I was a terrible child…


    (I can’t believe you mistook Guinee’s for toads!)

  47. cgReno says:

    I had NO idea what a guinea was until today. I have seen them, but no clue. So i am moving at the end of June somewhere that has “ticks’ and centipedes and bugs in general ewuuuuu. Where I currently live is pretty bug free because of elevation. Maybe two guineas are exactly what i need! Gonna check this out!

  48. Jenny says:

    We have two guinea hens that a broody hen hatched for us last year. Ours just started laying a couple weeks ago. Their eggs are smaller than our banty eggs. They are noisy, but I love the noise they make. I really wanted a pair of guineas so we could possible have more, but we only got two hens out of all the eggs we set under her. They still hang out around their “mama” hen a lot.

  49. Runningtrails says:

    Guneas are great at bug control and eat a lot of ticks. They can fly very well. I have read that the babies will fly away if you don’t keep them inside a covered pen until they are grown. Then they will hang around where they grew up but you will still have no control over them.

    I would love to have just a few, maybe 4, for and fly control. Muskovies are good for this too, or so I have read. I have a friend who wants to give me some muskovies.

  50. Margi in Ky says:

    OMG I love guineas BUT they do breed quickly and you will soon be overrun with them nesting in the trees. You haven’t lived until you hear 20 guneas skreeching at 5 am. I still loved them but they did make a hugh racket. They are so cute and can eat a hugh number of bad bugs and they will keep the place snake free. Have fun.

  51. Pete says:

    Just got our first two guineas this morning, so we will be learning together the joys of these marvelous critters, Suzanne. :snoopy:

  52. DonnaTN says:

    They look awfully sweet all cuddled up together! Congratulations on your growing barnyard family. That 52 really knows how to keep you happy!

  53. Estella says:

    Guineas make good watchdogs!

  54. whaledancer says:

    Ooooo, guineas! Now I’m jealous. I thought yesterday’s post had eradicated any farm lust I might have, but today’s brought it back. They are so cute! And they’re supposed to be the best bug-eaters (well, except for maybe toads ๐Ÿ˜‰ ).

    That 52 is a keeper, methinks.

  55. Andi says:

    You will love your guineas! They are wonderful “watch dogs.” Not that you don’t have those in the form of dogs and donkeys and goats, too? Anyway, they will not let a snake on the place. That looks like fun!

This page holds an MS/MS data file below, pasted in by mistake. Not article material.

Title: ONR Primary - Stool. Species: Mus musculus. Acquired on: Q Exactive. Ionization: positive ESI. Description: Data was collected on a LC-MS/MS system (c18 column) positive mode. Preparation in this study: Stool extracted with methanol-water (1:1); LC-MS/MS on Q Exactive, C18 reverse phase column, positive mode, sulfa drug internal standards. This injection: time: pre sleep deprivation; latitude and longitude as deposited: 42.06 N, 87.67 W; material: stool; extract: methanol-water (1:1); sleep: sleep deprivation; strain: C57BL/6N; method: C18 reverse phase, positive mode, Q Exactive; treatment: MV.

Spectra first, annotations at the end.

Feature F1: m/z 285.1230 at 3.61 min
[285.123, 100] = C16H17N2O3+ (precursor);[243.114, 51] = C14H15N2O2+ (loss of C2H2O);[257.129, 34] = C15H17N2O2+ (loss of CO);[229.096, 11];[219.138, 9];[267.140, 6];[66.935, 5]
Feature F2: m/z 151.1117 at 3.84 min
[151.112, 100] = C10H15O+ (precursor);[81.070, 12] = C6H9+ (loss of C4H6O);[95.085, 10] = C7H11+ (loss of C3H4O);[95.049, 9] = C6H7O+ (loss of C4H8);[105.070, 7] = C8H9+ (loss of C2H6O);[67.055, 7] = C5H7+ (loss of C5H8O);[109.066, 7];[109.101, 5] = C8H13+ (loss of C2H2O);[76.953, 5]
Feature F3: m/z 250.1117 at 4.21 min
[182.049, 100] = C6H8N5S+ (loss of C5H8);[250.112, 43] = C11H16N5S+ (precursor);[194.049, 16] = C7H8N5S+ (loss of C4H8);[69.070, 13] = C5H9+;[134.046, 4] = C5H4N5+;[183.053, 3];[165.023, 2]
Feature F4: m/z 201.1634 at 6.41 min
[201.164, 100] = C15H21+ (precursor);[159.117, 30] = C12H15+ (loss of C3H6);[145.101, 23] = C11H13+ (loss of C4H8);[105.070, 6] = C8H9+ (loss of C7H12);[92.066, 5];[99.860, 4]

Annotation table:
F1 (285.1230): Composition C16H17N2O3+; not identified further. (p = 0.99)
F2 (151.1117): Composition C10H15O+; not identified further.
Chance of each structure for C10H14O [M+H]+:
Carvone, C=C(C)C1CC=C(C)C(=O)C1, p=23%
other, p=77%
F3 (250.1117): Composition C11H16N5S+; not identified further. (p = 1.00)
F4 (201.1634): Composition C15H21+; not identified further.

56. princessvanessa says:

    I grew up out in the country and the “batty lady” (my dad’s description) two houses down got herself a passel of guinea hens. As soon as she let them loose they raced, screaming their heads off, straight over to our property. They worked our yard over for bugs, grubs, and worms. The blades of grass were few and far between after they came over and claimed our place as their own.
    They roosted in our trees and hollered all day. The patio had poo all over it as they looked at their reflection in the sliding glass doors.
    Gad, my dad was fit to be tied.

  57. farmershae says:

    Aaaaaaaahhhhh! I am so jealous! I miss my guineas so much!!! We raised ours with chicks and were very lucky that they really thought they were chickens. So no nocturnal roosting and they even laid in the nestboxes. The best part is making them run. I would wait until they were across the field, then call them and throw out corn. They look SO FUNNY when they run. Kind of like footballs or battleships….You enjoy those little guys!!!!!

  58. catslady says:

    How come you thought they were toads? roflmao.

  59. WKF says:

    I think we should have a post about the pigs higher calling or did I miss the post?. Was it traumatic? or did a magic truck show up and then little pkgs came back? I haven’t graduated to “enlightening ” my own critters yet. living vicariously through you and cheering you on!!

  60. lavenderblue says:

    Guess guineas would not be good “in town” chickens, but it sure would be fun to annoy the neighbors. Hey, townies need “watch birds” more than country folk, I would think. We have a higher concentration of bad guys and you guys have the hunting rifles.

    Is it cowardly of me to want to do the “magic truck” thing if I get a farm? Except maybe for chickens done Herrick Kimball’s “Whiz-bang” way. I don’t think I want to tackle anything bigger than a chicken myself though.

    And if you don’t raise pigs this year, what are you going to do for bacon and lard? Once you get used to your own, wouldn’t be hard to do without?

    • Suzanne McMinn says:

      lavenderblue, I don’t know how I will do without! I’m already not looking forward to that…. I do want pigs again, but it was a big effort and with all else we have going on, I’m not sure we will do it again this year.